Audrey Hall has had the unique opportunity of getting a taste of nearly every aspect of working at a pest control company from a young age. Today, she’s president of Eco Serve Pest Services, Orchard Park, N.Y., working alongside her husband and Eco Serve CEO Scott Hall. But growing up, she learned the ropes at Buffalo Exterminating, where her father, John Zimmerman, was co-owner. Starting on her high school summer breaks, Audrey worked in customer service, marketing, accounting and human resources. Then, she earned her state license and worked in the field as a technician and outside salesperson.
As she was working her way through the company, her future husband and business partner was doing the same. Scott started working as a technician at Buffalo Exterminating when he was a teen, eventually scheduling and then running the company’s IT department. Most recently, he ran the company’s special services department.
“Scott has the same drive and work ethic I was raised with, so we are both really invested in our careers,” Audrey said.
Naturally, they decided to take the next step in their careers together.
“Eco Serve was actually my dad’s Saturday business that he started in 2000,” Audrey said. “He ran a very small route about an hour north of Buffalo where our family has property on Lake Ontario. It was a way for him to make some extra money in the summer. I spent a lot of time in high school and then in college working on Saturdays with my dad and Scott.”
In 2012, Audrey graduated with her business degree and took over at Eco Serve. At the time, she said, the company was making about $36,000 in annual revenue. Scott joined her full-time in 2015.
“I loved the people side of the business, controlling my own schedule and really having something Scott and I could design and build the way we wanted to,” Audrey said. “Looking back, I don’t have a clue how it all happened. It was a lot of work, a lot of tears, so much exhaustion and buckets of financial stress.”
LEARNING CURVE. The learning curve was steep for the first several years.
“The first $300K was a real grind,” said Audrey. “Scott and I were tackling most of the business issues together, and we didn’t really have our own lanes or responsibilities.”
Audrey was used to calling the shots prior to Scott joining the team, and they were both incredibly passionate when it came to making business decisions.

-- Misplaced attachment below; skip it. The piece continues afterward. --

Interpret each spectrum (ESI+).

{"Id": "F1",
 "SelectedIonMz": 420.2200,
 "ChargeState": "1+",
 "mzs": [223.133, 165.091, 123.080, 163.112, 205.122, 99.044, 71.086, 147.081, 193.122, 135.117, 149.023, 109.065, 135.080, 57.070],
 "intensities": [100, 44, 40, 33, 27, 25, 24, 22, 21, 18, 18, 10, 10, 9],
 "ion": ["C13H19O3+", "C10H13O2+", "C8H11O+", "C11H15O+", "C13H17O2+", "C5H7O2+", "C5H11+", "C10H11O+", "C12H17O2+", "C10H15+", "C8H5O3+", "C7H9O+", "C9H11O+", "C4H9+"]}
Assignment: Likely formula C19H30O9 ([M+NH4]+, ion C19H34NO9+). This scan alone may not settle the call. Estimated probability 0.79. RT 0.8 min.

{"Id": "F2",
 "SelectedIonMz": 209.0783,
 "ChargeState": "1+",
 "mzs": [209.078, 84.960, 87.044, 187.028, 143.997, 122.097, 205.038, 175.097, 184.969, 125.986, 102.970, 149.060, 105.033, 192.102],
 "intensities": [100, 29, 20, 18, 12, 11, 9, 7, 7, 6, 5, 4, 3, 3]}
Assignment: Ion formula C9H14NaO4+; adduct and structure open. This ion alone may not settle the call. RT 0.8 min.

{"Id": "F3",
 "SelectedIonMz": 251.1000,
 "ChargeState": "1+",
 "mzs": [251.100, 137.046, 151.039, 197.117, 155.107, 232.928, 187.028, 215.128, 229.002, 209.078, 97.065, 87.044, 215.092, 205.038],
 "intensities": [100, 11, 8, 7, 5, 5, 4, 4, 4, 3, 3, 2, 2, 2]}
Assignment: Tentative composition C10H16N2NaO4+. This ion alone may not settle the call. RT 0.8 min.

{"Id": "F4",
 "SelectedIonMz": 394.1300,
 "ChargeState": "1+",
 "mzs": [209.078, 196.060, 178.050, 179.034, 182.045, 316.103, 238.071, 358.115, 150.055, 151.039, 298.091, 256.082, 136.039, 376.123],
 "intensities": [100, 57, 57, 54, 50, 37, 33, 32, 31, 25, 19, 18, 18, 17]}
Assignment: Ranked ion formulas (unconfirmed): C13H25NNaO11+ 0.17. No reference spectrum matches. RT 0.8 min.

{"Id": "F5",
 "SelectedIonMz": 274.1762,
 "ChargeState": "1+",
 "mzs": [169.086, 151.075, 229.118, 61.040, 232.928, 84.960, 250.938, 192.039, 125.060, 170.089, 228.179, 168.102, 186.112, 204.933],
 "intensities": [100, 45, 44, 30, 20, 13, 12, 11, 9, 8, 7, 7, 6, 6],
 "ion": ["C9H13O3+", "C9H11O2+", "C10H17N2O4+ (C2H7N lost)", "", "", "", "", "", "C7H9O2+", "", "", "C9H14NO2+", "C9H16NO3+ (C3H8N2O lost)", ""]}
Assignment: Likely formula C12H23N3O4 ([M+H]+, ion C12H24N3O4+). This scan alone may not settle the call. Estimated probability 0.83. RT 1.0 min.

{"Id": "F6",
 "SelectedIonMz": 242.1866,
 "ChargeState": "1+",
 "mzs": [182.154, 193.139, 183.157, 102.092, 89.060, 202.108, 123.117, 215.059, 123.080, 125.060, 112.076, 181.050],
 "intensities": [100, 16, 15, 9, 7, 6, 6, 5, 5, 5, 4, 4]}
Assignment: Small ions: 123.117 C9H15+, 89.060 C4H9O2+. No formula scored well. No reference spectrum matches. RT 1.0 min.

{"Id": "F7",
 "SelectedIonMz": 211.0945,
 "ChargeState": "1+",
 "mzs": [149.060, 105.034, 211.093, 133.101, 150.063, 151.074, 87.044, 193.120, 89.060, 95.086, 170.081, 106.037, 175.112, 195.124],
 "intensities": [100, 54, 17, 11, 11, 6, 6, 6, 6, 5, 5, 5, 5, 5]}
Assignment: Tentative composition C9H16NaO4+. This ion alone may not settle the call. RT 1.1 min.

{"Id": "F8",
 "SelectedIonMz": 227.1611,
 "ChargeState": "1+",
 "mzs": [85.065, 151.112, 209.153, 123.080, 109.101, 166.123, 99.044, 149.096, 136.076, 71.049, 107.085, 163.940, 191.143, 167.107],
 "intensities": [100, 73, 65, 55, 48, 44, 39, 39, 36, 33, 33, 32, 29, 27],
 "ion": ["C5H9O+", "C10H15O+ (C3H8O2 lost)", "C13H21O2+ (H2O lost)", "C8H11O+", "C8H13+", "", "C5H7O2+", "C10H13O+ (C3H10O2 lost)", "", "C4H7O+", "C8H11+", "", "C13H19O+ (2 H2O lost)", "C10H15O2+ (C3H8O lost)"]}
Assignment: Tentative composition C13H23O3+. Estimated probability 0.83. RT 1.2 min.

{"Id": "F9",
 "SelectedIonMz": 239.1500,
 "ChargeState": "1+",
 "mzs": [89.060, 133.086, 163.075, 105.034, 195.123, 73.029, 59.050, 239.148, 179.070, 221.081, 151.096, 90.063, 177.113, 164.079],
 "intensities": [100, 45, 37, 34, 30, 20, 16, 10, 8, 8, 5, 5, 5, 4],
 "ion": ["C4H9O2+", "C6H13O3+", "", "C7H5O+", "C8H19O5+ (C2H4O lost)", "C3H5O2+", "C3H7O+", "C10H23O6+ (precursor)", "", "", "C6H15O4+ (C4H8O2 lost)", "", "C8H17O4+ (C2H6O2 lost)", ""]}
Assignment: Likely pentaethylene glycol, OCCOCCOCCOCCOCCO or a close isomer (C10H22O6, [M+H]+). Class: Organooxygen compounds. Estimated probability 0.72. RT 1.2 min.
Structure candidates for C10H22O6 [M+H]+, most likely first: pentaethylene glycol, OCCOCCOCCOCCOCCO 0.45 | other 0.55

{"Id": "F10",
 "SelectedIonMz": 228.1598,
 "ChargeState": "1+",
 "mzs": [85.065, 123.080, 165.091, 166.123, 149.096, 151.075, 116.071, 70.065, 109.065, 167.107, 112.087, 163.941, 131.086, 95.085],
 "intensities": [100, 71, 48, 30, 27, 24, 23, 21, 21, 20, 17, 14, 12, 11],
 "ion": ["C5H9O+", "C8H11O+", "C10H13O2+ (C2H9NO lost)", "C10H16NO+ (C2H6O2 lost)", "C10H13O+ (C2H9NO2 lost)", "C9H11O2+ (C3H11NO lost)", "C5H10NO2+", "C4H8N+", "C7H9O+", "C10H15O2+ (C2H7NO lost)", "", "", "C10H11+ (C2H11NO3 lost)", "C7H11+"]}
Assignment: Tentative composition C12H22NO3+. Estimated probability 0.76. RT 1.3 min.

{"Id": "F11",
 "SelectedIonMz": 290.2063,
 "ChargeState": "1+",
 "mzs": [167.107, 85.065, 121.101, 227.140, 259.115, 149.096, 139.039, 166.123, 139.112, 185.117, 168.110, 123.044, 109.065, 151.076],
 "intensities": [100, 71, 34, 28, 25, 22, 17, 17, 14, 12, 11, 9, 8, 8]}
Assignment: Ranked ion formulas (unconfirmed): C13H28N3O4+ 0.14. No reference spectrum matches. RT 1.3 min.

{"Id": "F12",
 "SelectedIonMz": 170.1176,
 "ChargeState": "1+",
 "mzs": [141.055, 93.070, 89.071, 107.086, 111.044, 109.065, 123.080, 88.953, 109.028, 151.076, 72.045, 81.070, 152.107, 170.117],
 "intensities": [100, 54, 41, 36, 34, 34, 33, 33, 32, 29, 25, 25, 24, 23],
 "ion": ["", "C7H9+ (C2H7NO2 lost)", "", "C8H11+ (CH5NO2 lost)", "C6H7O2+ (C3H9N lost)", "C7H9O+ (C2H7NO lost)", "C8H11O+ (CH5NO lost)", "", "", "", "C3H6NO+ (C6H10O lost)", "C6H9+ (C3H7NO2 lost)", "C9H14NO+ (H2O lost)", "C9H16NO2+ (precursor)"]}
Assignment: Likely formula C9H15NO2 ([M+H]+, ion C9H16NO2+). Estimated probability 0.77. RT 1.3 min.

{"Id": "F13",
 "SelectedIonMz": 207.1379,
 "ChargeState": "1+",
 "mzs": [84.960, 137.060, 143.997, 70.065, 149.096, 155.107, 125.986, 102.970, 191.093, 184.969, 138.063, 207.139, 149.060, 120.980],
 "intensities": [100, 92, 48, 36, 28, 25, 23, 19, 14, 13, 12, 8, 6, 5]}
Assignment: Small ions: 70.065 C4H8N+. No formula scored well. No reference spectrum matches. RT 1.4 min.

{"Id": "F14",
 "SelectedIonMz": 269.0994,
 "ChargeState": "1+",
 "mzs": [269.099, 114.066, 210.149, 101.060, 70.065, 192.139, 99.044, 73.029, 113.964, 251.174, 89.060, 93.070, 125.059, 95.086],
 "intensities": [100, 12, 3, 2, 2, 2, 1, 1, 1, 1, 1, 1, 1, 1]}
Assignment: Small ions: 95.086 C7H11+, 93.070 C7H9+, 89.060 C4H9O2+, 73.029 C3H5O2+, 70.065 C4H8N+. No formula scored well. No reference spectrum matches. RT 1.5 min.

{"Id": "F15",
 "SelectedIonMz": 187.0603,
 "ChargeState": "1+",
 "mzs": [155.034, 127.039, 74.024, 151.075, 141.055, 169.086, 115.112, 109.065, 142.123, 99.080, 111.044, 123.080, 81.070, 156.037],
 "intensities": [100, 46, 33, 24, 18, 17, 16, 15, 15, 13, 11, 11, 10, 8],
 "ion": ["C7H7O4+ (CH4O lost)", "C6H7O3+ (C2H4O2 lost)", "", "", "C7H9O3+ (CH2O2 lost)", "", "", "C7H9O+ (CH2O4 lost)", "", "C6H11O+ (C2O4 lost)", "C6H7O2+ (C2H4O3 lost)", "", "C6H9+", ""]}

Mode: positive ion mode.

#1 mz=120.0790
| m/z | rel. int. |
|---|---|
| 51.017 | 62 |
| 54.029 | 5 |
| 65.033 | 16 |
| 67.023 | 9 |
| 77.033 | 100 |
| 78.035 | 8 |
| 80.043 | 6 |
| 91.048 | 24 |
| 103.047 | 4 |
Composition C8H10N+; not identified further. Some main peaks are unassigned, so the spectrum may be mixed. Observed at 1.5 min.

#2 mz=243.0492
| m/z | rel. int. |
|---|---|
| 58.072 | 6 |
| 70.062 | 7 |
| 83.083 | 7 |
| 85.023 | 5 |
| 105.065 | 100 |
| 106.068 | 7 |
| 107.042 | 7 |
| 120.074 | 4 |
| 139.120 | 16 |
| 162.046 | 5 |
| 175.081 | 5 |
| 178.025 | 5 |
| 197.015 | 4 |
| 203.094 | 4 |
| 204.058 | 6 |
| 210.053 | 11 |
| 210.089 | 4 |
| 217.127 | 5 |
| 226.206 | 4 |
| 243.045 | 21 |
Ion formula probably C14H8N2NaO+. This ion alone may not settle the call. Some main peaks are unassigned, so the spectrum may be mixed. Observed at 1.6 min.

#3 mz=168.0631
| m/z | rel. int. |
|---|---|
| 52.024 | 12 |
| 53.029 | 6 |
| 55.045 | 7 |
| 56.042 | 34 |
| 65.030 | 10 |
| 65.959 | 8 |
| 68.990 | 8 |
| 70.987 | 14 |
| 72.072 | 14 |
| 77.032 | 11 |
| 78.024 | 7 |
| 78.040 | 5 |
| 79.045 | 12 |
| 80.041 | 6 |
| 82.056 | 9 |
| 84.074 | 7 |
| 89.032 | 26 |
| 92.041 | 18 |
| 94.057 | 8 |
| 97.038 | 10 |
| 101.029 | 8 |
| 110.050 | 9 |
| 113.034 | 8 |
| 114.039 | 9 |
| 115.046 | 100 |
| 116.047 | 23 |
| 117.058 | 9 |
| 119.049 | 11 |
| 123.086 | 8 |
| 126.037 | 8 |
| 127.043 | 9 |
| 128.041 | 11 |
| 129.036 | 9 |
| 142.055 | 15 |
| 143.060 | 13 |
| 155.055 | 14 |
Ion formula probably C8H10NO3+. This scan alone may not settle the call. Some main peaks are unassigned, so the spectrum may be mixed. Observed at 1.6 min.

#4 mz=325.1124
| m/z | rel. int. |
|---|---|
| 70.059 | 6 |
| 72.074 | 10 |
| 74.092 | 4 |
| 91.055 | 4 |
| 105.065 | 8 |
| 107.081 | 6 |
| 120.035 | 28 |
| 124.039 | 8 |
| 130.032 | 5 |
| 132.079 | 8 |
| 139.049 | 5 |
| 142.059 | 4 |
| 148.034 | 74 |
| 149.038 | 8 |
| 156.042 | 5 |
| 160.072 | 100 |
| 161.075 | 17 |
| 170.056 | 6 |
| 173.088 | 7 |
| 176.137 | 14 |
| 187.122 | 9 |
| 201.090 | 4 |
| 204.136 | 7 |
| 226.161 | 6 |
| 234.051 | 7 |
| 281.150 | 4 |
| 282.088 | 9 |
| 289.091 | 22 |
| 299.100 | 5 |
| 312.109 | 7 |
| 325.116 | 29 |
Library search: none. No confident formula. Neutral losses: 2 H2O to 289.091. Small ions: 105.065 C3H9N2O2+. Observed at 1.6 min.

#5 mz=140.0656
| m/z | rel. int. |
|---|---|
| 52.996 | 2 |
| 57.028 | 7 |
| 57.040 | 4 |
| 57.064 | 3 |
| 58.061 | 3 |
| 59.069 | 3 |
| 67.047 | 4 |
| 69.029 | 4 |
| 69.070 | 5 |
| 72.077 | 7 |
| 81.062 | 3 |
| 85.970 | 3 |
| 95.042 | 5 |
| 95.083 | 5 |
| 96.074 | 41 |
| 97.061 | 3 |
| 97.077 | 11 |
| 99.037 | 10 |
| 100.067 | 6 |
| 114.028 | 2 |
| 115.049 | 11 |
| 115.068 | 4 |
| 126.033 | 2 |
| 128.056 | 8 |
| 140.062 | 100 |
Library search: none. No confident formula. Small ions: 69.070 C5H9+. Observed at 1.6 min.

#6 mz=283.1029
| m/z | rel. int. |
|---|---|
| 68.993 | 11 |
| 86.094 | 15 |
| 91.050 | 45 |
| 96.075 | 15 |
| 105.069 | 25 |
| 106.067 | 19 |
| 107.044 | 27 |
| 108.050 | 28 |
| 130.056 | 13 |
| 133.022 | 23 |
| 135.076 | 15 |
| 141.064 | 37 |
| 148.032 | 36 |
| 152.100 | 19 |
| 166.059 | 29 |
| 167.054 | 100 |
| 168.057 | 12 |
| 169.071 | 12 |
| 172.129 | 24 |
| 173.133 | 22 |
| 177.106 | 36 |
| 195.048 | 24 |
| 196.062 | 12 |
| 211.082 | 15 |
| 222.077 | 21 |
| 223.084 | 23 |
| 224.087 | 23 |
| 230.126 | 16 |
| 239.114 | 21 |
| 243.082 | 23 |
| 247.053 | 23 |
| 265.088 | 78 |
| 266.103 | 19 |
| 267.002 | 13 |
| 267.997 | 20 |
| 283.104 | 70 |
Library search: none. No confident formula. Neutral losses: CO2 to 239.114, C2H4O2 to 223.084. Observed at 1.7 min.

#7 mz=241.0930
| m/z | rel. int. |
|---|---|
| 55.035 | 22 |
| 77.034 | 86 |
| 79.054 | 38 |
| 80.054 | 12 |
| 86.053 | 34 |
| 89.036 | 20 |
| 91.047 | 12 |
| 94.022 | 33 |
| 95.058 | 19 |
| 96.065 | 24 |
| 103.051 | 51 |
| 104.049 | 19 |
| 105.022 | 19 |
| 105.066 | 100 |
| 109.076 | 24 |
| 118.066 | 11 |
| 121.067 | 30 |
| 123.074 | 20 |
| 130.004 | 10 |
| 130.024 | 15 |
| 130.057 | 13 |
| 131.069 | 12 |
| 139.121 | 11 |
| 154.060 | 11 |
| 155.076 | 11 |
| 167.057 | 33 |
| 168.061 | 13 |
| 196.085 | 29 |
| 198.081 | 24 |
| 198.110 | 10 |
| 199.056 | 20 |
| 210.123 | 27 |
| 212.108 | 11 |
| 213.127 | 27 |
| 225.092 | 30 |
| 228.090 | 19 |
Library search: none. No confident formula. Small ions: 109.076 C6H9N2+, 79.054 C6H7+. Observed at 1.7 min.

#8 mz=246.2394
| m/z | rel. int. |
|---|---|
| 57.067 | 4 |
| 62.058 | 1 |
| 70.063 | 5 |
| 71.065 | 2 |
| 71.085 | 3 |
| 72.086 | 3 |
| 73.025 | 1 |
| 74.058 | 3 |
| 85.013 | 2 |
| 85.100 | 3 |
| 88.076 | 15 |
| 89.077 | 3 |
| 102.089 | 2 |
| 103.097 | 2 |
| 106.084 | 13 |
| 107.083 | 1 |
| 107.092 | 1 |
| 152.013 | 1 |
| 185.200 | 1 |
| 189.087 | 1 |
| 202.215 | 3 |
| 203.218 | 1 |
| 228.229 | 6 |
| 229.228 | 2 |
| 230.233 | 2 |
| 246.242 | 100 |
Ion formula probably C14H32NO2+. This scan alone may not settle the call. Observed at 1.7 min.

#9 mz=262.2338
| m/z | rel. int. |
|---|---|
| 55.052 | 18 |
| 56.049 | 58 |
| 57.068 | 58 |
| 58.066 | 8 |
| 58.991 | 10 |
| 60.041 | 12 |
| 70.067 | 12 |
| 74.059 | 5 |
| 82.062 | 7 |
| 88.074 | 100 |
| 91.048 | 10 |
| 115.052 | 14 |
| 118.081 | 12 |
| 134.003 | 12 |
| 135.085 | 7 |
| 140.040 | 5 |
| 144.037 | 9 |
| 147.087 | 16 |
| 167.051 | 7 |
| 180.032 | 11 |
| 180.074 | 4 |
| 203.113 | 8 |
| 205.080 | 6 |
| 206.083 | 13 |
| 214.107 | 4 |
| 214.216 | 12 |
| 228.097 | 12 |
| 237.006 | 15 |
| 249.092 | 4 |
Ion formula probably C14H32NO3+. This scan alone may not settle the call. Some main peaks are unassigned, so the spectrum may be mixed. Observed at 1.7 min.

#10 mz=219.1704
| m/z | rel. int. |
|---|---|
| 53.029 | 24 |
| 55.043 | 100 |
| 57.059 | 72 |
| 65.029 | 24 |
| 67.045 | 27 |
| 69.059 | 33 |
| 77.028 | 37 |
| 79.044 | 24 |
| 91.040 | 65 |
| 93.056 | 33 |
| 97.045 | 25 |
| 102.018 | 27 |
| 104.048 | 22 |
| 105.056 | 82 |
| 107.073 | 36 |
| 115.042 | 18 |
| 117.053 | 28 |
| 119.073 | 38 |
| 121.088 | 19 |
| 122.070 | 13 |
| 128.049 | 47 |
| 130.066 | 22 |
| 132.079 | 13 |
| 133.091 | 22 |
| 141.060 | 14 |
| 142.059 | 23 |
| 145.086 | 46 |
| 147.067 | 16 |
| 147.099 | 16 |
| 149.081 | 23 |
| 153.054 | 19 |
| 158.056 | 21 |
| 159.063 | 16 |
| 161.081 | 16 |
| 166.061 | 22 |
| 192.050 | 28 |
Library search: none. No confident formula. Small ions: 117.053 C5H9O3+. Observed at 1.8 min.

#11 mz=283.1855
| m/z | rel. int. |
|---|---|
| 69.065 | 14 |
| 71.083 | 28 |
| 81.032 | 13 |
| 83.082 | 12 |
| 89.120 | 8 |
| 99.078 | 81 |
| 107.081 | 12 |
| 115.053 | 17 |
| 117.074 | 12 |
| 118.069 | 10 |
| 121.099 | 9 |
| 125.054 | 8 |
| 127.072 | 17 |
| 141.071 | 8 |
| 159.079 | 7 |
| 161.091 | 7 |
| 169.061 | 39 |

“We had a newborn at the time, and managing all of that and growing at nearly 100 percent a year can really take you over the edge,” she said.
On top of that, Audrey said she had a habit of taking work home.
“Not responding to customers at 10 p.m. was a big one that I needed to let go of,” she said. “I remember Scott telling me they would still be there at 7 a.m. the next day.”
Over the years, Audrey and Scott adjusted and developed their own roles and responsibilities. “We meet weekly for two hours, sometimes three, and just hash out projects we have going on and moving the needle forward,” said Audrey. “They can be mind-numbing meetings, but at the end of the day, we both just want what’s best for the team, the company and our customers. We sometimes just want to get there on different routes. I have learned to not take things so personally, which is still a work in progress. Scott has learned to be less A to Z and more strategic in our discussions, knowing that we both are probably going to end up in the middle somewhere. Oftentimes, we make the best decisions this way.”
They also hired a business consultant at the end of 2019. “He ran personality profiles and a Behavioral Strategy for Accomplishment for each of us and several other key players on our team,” Audrey said. “From that, we focused on where our strengths were and what the business needed from each of us at that time, and then looking down the road one to three years.”
The consultant also helped them create a roles and responsibilities document, as well as profiles for future roles — like an operations manager and a general manager — on their growth map.GOALS AND GROWTH. Eco Serve’s growth is guided by five goals, established by Audrey, Scott and her father.